As the first African new boys were settling into their second week at Peterhouse in February 1964, dramatic events were taking place thousands of miles away. Evan Campbell, Rhodesian High Commissioner in London (and a Governor of Peterhouse from 1962 to his death in 1980) handed the British government a demand for Rhodesian independence. The other component parts of the now defunct Federation were on their way to full independence, as Zambia (under Kenneth Kaunda) and Malawi (under Hastings Banda). The British Prime Minister, Sir Alec Douglas-Home (Humphrey Gibbs’s contemporary at school) was thought to be not unsympathetic to this request. But there was no political will in Britain to tackle the issue; a general election was in the offing, and indeed Campbell had already held talks with the Leader of the Opposition, Harold Wilson.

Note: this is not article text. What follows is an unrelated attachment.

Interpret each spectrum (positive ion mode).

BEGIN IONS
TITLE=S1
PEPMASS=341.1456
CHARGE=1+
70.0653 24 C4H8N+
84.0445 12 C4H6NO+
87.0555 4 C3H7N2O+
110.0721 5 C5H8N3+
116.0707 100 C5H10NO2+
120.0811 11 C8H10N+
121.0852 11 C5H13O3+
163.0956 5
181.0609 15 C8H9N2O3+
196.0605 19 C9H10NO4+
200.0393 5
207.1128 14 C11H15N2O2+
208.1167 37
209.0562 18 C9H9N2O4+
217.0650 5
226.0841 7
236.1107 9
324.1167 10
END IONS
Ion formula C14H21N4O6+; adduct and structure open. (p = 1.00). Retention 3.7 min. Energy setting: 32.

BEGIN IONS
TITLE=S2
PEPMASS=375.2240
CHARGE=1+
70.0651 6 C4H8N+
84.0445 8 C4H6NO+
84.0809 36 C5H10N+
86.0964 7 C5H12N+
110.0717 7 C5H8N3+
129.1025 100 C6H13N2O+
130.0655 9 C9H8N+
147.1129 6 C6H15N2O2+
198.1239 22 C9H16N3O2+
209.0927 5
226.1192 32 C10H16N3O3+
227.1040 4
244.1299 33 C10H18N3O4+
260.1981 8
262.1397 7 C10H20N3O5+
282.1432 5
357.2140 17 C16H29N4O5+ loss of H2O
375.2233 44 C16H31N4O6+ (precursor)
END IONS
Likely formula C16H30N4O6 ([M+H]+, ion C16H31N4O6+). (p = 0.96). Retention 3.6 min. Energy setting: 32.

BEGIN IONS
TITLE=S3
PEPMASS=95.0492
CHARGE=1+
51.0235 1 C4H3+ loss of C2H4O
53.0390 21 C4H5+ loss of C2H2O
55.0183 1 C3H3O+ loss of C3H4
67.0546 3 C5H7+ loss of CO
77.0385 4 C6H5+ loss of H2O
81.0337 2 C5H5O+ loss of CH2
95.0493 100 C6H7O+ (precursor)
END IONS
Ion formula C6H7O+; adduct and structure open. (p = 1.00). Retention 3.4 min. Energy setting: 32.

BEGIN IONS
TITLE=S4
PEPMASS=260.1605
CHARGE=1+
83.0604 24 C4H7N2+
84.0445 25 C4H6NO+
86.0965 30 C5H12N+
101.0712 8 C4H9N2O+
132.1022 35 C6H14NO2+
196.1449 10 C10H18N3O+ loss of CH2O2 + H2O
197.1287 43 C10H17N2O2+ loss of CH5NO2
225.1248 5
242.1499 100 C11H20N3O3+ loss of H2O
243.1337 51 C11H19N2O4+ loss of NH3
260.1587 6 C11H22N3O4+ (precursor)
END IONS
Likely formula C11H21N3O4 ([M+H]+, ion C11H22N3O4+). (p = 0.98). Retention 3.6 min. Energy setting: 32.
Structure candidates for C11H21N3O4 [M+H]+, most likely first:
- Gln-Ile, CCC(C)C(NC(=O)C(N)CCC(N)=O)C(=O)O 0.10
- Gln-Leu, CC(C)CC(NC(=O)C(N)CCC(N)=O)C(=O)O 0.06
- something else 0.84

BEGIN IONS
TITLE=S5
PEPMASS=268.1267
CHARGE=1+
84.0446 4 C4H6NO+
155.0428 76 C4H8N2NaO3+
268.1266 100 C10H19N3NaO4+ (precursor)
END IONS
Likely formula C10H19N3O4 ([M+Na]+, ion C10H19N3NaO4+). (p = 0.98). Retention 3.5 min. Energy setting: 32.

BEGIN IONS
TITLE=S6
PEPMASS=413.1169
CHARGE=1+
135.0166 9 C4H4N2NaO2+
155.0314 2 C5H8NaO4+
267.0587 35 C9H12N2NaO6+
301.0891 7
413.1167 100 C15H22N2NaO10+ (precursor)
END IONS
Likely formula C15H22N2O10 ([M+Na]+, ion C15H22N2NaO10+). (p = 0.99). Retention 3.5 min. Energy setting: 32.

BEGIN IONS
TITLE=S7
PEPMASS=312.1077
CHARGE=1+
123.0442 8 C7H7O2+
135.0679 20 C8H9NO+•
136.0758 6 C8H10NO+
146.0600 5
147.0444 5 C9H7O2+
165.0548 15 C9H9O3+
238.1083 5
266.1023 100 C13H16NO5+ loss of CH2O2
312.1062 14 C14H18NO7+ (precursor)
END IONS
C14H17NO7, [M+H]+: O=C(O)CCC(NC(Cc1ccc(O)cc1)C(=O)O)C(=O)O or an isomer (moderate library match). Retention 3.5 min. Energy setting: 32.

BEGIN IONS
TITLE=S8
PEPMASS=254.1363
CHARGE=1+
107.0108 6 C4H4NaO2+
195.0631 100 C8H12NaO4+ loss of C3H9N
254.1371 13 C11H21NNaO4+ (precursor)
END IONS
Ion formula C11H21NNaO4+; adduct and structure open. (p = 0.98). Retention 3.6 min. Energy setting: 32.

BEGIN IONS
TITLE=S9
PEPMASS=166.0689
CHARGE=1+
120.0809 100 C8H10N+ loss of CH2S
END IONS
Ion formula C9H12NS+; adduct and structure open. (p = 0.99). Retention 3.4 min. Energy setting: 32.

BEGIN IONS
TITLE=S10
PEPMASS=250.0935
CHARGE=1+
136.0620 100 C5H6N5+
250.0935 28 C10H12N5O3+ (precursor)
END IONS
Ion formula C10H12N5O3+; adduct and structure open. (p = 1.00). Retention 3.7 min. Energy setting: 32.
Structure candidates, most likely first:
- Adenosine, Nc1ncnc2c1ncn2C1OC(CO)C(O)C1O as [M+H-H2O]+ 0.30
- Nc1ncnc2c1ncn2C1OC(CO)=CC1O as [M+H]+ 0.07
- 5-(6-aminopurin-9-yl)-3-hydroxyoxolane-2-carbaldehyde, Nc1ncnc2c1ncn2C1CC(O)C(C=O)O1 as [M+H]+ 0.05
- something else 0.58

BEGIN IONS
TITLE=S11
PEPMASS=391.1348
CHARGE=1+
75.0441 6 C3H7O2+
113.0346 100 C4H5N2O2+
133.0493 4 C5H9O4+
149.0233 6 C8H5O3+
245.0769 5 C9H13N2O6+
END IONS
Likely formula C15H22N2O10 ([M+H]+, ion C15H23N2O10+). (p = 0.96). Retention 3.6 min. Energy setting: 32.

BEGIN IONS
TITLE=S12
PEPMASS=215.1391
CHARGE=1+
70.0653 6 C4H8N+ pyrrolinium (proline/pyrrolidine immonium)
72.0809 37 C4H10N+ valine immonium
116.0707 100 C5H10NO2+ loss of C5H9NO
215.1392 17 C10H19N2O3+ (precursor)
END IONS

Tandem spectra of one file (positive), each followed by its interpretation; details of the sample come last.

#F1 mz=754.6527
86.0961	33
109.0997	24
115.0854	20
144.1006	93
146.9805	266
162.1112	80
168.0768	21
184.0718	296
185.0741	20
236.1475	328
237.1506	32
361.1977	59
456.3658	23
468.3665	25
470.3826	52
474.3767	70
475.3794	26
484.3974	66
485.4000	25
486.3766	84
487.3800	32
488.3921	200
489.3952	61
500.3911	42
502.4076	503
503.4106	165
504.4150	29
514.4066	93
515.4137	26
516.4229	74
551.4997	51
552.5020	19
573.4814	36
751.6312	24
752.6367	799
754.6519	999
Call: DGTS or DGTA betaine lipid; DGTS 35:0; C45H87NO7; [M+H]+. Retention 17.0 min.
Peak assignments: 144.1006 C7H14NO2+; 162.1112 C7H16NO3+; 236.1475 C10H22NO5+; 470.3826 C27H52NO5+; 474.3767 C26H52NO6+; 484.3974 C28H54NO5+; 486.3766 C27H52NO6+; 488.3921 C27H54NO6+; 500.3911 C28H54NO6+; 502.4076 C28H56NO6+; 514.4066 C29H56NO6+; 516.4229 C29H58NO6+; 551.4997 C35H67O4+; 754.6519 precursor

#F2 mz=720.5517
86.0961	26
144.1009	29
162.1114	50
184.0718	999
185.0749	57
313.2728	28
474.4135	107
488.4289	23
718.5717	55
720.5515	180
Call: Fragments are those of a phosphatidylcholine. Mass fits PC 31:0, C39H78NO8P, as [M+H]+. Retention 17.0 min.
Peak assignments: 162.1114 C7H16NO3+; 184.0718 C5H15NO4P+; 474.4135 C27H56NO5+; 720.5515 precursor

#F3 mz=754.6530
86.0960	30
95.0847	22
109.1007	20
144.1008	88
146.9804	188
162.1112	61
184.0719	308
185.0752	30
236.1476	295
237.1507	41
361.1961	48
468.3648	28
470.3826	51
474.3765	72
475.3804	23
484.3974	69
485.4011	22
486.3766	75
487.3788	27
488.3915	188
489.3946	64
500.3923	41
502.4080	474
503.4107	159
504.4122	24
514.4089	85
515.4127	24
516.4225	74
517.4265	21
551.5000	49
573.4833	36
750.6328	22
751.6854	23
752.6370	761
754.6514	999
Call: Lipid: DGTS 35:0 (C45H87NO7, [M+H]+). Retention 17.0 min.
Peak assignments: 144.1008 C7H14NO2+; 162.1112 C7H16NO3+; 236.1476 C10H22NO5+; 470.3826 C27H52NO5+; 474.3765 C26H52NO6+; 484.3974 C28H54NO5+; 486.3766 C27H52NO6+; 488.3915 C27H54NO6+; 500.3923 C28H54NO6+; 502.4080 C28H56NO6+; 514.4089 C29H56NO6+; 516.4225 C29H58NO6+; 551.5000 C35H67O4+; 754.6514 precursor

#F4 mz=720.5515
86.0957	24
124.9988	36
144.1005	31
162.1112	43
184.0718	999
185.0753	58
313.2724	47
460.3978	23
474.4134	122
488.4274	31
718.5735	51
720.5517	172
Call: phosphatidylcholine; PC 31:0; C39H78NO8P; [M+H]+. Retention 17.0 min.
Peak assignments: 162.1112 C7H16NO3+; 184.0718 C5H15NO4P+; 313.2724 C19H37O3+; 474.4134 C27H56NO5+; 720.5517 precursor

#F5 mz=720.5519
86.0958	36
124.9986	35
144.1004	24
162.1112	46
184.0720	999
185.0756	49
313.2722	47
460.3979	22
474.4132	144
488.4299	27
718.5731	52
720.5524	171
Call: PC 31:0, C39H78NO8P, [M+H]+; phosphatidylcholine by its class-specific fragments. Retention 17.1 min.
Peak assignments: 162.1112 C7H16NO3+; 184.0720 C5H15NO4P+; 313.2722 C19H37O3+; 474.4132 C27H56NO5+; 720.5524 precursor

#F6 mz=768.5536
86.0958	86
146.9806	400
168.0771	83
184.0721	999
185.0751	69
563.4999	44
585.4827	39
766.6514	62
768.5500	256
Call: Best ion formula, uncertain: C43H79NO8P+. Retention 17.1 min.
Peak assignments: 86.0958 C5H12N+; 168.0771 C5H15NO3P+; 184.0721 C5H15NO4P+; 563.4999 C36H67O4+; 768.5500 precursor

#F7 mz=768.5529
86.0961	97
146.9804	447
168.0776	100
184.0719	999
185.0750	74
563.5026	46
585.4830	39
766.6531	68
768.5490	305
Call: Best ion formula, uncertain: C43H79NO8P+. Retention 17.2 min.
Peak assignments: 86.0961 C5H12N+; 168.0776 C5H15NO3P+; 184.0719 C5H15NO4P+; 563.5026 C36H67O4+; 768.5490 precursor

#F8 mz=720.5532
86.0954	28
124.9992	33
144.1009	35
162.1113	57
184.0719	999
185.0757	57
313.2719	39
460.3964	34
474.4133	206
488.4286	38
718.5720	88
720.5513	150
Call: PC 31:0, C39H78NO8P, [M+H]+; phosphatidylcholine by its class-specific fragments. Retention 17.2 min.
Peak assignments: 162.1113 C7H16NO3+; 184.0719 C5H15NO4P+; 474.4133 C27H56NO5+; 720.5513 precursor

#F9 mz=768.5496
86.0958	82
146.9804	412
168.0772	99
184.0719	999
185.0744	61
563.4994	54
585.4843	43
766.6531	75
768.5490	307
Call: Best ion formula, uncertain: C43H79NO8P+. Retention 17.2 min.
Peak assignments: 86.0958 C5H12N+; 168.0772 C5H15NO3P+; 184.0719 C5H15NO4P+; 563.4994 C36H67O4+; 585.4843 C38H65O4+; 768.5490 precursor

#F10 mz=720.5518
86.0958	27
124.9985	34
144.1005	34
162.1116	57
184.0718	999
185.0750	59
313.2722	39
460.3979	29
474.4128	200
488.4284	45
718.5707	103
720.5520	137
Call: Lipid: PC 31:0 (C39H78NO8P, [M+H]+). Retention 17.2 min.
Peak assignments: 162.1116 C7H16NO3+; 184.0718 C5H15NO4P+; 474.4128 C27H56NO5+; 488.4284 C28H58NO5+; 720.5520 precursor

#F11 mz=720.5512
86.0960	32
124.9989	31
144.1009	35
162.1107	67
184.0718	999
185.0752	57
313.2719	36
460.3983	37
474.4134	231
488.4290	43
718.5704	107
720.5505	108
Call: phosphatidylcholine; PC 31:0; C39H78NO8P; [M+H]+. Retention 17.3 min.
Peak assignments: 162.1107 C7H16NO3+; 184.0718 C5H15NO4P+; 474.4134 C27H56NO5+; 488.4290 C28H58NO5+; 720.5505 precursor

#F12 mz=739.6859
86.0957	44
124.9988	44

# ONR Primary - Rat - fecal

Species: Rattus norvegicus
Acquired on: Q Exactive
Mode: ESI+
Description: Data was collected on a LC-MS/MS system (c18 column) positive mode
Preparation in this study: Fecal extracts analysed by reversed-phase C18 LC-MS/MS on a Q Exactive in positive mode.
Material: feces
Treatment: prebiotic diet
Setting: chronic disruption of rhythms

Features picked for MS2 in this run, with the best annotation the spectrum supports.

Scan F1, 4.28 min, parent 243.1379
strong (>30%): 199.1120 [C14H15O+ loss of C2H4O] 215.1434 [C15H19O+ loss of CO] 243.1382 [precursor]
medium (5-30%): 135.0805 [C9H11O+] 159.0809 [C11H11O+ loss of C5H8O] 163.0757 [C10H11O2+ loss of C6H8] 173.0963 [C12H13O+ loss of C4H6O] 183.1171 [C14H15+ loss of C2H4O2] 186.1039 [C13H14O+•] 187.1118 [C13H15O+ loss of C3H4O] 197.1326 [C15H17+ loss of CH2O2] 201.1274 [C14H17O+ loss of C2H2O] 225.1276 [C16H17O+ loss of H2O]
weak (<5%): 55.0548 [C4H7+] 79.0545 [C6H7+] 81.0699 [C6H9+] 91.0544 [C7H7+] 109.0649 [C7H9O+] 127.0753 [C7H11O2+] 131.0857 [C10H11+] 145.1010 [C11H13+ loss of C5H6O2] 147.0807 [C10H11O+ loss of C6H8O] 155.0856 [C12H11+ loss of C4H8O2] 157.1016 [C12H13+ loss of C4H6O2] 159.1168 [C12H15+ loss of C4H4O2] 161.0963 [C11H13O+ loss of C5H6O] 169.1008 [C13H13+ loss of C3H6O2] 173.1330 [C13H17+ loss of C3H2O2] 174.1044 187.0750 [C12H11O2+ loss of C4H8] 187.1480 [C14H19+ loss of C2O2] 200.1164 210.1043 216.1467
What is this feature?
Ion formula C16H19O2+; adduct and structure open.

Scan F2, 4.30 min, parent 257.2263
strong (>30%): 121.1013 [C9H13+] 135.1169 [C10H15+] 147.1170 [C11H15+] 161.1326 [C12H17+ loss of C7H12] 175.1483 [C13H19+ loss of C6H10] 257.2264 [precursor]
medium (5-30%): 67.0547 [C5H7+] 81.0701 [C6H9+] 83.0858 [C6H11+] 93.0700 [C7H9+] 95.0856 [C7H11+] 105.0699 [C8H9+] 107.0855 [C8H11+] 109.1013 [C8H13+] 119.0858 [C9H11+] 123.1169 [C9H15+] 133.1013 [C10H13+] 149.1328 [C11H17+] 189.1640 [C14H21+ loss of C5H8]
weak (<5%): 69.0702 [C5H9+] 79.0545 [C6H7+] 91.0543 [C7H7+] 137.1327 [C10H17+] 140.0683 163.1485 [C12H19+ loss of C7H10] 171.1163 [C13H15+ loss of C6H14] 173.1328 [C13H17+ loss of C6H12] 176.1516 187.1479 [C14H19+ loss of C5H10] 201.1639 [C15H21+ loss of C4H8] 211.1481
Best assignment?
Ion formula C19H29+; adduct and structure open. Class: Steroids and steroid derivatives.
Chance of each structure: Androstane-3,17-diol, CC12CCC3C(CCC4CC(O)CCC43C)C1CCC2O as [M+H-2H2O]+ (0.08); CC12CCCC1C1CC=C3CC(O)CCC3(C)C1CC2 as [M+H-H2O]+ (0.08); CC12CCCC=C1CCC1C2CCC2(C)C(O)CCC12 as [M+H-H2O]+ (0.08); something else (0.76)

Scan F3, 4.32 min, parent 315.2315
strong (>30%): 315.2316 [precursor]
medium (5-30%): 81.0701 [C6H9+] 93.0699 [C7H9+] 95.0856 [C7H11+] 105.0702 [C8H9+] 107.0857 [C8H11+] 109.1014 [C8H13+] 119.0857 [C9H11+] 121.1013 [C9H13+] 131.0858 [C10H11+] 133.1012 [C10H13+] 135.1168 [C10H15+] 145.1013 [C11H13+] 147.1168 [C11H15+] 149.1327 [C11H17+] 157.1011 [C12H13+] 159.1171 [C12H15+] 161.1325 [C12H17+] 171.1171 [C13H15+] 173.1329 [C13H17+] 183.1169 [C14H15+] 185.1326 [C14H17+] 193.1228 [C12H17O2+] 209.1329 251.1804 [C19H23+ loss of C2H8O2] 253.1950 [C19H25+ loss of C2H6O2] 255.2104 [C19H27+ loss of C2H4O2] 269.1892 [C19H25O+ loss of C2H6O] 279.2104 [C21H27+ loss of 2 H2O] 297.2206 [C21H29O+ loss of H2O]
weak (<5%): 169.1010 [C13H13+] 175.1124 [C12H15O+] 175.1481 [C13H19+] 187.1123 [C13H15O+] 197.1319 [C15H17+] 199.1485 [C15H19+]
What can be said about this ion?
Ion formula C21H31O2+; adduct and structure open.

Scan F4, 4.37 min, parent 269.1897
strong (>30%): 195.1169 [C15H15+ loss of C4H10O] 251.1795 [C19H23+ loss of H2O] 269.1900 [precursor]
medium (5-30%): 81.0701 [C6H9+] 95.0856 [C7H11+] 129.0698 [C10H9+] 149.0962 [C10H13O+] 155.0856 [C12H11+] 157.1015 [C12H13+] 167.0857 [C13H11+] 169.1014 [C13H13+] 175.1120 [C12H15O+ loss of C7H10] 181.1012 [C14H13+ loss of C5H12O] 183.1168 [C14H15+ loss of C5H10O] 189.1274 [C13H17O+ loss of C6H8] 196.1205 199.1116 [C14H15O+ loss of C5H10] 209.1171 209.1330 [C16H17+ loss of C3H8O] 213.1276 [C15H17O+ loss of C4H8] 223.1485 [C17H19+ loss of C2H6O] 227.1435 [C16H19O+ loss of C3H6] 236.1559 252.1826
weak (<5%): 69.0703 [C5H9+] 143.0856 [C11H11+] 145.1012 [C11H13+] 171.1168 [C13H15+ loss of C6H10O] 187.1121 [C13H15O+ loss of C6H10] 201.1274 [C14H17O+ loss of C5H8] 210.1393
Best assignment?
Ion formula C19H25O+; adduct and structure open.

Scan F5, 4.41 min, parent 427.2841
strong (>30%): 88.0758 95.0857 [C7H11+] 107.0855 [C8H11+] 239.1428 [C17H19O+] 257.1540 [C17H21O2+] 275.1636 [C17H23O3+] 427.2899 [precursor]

KeywordsPrime Minister Corporal Punishment Independent School Full Independence Pipe Organ
Unable to display preview. Download preview PDF.